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Full Bench supports employee anonymity in disputes

AREEA examines the Fair Work Commission Full Bench finding last week that unions can make applications for the Commission to deal with a dispute between an employee and employer without having to identify the employees involved.

IN a recent Full Bench decision, Vice President Adam Hatcher, Deputy President Lyndall Dean and Commissioner Tony Saunders upheld an appeal by the Australian Rail, Tram and Bus Industry Union (RTBU), which has set a precedent for unions not to name individuals in applications for the Commission to deal with a dispute, even in circumstances where the dispute settlement procedure in the enterprise agreement didn’t provide an employee representative that express right.


In September 2016, Asciano Services Pty Ltd t/a Pacific National (Pacific National Coal), notified employees at the Hunter Bulk Terminal, Port Waratah and lllawarra Bulk Terminal, Wollongong of proposed redundancies as a result of planning functions being centralised at a new, North Sydney facility.

On 27 September 2016, the RTBU filed an application for the Commission to deal with a dispute in accordance with the relevant disputes settlement procedure in relation to the pending redundancies.

Pacific National Coal pressed a jurisdictional objection to the application on the basis that:

  • the relevant disputes settlement procedure provides only for a dispute or grievance to be notified between Pacific National and its employees; and
  • the right of the RTBU was limited to a right to represent an employee for the purposes of the disputes settlement procedure; and
  • that the RTBU was not acting as a representative of any employee who had a dispute with Pacific National, but erroneously notified a dispute in its own right.

In a January decision, Deputy President Peter Sams allowed Pacific National Coal’s jurisdictional objection that the union could not lodge the dispute application in its own right.

DP Sams ruled that the s739 dispute filed by the RTBU last September did not satisfy the requirements of the dispute settlement procedure prescribed in the relevant enterprise agreement because the application was made in the Union’s own name and not as a representative of a named employee.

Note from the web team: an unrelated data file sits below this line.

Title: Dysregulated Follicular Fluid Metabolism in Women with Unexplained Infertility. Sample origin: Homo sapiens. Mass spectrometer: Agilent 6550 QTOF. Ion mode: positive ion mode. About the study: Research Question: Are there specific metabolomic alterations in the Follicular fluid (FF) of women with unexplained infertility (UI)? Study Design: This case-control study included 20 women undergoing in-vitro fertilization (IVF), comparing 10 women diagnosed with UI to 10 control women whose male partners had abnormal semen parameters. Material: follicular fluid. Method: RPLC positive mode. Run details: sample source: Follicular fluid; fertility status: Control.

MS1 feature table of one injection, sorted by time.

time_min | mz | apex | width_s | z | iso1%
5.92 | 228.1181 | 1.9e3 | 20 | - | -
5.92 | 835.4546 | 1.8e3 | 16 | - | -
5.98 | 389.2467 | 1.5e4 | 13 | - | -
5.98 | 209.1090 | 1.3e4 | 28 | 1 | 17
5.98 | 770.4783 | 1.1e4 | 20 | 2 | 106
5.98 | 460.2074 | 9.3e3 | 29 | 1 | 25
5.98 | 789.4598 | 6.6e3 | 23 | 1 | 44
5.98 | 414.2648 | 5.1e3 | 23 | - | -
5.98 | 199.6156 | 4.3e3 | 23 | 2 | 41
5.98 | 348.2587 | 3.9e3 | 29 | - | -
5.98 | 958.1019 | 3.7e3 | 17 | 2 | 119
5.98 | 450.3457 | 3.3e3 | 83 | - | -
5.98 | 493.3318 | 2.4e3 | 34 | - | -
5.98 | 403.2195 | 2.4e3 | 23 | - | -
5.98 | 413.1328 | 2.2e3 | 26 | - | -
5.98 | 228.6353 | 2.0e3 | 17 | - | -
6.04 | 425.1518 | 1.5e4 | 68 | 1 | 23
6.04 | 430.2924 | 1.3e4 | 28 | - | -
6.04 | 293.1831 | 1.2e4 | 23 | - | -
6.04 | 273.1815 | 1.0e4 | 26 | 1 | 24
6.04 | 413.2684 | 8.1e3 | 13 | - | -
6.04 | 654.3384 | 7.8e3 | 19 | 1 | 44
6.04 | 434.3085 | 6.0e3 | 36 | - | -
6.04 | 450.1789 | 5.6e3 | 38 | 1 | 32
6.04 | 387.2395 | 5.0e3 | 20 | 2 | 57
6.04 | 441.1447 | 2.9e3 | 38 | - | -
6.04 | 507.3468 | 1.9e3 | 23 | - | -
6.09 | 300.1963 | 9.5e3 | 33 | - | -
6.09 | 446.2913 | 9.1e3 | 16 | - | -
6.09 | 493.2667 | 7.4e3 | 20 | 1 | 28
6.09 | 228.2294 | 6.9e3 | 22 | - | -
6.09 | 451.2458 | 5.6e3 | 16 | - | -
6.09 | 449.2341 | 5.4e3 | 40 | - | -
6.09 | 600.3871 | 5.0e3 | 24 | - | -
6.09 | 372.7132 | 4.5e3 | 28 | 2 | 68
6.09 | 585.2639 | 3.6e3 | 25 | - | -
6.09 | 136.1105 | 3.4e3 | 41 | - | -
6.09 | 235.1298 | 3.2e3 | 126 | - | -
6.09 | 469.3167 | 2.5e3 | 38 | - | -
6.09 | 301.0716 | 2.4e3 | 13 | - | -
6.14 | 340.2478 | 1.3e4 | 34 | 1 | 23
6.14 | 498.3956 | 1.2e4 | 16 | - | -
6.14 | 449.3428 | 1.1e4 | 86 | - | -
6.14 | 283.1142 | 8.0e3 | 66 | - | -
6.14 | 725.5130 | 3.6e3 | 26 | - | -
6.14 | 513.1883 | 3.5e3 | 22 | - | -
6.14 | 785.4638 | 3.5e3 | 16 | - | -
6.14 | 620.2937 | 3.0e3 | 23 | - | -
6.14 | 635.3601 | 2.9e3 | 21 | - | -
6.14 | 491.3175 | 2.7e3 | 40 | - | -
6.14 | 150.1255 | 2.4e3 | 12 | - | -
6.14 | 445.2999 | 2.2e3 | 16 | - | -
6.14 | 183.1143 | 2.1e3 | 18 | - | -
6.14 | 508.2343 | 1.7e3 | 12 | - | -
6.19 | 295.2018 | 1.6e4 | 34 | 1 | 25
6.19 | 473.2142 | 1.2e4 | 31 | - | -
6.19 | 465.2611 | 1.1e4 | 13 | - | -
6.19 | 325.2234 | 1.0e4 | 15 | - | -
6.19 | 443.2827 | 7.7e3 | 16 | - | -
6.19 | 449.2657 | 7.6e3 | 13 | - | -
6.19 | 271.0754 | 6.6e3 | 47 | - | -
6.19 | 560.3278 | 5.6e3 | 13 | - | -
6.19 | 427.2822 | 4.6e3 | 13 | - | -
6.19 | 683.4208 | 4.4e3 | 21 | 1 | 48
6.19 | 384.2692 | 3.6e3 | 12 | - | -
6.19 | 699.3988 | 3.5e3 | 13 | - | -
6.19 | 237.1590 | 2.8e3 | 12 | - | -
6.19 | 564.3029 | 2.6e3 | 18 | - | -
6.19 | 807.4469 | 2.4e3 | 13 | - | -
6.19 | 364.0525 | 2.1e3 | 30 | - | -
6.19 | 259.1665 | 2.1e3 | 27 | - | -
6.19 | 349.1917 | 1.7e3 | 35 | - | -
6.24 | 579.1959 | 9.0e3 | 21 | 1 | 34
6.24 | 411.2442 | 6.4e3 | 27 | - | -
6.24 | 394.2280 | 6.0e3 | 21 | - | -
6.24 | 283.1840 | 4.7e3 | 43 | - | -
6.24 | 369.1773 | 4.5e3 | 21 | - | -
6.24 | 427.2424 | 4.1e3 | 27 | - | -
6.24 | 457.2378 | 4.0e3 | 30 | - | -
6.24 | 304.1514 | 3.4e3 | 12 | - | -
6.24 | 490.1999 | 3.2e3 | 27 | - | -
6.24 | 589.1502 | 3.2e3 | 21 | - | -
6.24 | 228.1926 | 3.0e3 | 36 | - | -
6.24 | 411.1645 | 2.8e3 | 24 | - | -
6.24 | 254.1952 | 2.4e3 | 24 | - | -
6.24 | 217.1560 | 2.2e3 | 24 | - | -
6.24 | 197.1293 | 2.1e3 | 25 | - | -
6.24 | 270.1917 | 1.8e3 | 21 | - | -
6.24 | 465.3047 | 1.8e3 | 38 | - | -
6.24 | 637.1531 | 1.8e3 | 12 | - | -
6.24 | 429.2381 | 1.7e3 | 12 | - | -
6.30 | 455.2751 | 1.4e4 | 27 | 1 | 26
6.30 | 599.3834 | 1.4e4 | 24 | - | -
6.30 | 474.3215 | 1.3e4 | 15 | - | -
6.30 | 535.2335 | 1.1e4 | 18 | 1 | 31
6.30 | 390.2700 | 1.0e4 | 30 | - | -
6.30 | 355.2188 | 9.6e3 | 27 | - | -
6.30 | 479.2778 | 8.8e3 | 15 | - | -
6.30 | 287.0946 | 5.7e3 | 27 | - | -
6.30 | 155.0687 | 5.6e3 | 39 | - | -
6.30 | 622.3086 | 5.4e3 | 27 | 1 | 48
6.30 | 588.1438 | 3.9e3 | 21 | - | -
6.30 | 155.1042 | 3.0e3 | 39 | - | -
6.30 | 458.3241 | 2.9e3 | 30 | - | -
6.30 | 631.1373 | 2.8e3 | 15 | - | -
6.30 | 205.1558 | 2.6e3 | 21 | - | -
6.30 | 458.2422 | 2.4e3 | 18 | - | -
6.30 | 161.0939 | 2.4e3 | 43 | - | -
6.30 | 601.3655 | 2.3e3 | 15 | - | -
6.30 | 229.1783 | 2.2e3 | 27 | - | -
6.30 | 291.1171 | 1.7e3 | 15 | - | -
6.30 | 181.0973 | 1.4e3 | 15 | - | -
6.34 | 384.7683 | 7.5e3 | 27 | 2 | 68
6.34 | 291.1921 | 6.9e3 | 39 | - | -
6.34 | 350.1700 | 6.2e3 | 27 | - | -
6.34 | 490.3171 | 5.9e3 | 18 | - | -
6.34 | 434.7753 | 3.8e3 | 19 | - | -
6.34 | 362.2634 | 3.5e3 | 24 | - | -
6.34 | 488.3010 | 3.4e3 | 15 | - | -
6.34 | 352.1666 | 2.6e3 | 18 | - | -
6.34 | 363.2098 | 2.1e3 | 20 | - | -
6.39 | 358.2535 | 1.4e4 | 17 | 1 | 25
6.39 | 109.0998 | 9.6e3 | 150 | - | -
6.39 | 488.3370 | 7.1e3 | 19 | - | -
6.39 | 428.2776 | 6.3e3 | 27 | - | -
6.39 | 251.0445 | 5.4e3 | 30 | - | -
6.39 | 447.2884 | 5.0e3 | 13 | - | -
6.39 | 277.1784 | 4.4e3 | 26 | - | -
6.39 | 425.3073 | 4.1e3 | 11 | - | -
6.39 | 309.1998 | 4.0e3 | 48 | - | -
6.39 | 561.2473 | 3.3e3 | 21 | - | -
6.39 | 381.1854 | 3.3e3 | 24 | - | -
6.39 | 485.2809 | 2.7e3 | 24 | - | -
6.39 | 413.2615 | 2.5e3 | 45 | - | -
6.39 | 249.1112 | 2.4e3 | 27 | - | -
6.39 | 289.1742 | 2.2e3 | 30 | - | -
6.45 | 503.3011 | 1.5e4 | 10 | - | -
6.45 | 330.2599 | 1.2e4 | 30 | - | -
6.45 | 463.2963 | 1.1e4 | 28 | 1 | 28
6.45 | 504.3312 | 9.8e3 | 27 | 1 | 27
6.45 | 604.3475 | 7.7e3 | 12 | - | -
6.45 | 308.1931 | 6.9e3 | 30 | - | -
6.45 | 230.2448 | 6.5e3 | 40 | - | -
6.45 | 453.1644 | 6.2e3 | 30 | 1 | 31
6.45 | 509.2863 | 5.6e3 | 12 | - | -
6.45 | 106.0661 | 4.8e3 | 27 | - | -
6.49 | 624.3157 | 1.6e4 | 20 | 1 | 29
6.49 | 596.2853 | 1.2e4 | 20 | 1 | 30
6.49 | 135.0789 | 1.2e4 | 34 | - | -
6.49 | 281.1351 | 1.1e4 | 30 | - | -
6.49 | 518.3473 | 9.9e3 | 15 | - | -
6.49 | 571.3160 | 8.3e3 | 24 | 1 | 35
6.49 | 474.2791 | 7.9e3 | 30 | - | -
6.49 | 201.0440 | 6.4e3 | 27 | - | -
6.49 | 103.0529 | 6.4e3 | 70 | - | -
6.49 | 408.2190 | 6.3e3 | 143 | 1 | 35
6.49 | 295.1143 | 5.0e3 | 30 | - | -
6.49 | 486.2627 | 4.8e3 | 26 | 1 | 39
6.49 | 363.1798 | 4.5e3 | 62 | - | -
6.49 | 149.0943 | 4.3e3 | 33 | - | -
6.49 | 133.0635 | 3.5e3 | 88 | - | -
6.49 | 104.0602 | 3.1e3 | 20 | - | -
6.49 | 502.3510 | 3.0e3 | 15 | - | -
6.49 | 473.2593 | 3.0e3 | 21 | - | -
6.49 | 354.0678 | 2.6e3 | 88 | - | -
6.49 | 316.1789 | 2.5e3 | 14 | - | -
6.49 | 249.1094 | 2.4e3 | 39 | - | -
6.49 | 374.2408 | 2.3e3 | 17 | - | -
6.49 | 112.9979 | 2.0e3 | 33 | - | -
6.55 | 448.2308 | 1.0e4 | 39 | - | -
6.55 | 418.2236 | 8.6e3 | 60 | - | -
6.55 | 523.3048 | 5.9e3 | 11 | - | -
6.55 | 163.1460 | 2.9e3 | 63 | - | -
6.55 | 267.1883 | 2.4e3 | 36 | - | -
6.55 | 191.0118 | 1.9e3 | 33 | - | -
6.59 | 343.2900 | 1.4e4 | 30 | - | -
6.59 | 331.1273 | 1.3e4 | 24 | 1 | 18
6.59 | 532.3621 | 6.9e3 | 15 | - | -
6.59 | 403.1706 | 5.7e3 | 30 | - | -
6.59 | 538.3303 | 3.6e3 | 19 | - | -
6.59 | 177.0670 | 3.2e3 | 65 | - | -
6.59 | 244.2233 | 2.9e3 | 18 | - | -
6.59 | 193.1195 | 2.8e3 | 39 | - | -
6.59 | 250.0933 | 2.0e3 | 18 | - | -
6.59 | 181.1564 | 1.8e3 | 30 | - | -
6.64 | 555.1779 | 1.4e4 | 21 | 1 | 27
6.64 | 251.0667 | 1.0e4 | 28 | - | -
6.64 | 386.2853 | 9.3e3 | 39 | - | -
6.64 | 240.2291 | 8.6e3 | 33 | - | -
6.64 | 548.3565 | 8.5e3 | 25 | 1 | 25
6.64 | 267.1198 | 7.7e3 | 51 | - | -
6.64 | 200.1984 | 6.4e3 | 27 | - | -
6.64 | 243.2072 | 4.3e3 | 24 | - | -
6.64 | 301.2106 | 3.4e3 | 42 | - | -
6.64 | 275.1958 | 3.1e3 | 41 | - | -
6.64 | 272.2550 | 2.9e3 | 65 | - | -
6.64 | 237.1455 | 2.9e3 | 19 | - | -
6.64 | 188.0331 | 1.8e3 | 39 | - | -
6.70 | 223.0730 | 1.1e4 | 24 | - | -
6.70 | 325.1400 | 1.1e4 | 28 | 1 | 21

“It is not disputed that clA30.2(a) was not complied with and the ultimate dispute notification did not name any employee affected by the workplace change” DP Sams stated.

“The fact the union subsequently represented individual Pacific National employees, having obtained their written or verbal authority to do so, cannot, in my view, cure the defect in the application by its lodgement without identifying the relevant employees, let alone setting out the union’s authority to represent one or more of them.”

DP Sams described the naming of the employees as a “jurisdictional gateway” needing to be satisfied for the s739 a  application to be “competently before the Commission”.

The Appeal

In the appeal, the Full Bench determined that DP Sams erred by relying on the fact that the dispute notification did not name any employee affected by the workplace change as part of his reasoning for concluding that the Application was “not properly made in accordance with the Act.”.

In quashing the decision at first instance, the Full Bench concluded that:

  • there is no requirement in the FW Act for every s.739 application filed in the Commission to identify by name each employee who was a party to the dispute at the time the application was filed (noting that in some circumstances, employee parties to disputes may be identified with sufficient particularity by reference to a class of employees);
  • there was no such requirement in the disputes settlement procedure in the relevant enterprise agreement that employees be named in a dispute;
  • in the event of uncertainty about who belongs to a class of employees (on whose behalf a union might notify a dispute), an employer, as a matter of natural justice, can seek directions from the Commission member dealing with the dispute; and
  • dealing with disputes in the manner described above is consistent with the duty on the Commission to perform its functions in a manner that is “quick, informal and avoids unnecessary technicalities.”

By the time the Full Bench had delivered its decision, the dispute the subject of the Application was at an end because the workplace change that gave rise to the dispute had been implemented by Pacific National Coal and so accordingly, there was no utility in remitting the matter back to the Deputy President or another Commission member for determination.


This decision has implications for employers because it purports to give unions unfettered ability to make s.739 applications even in circumstances when dispute settlement procedures negotiated into enterprise agreements don’t provide unions that express right.

Regardless of the outcome in this case, it begs the question of whether a union can seek arbitrated outcomes of disputes between employees and an employer without being required to expressly identify the members they purport to represent.

For more information on interpretation of your enterprise agreement, managing disputes in your workplace, or Fair Work Commission representation, contact your local AREEA office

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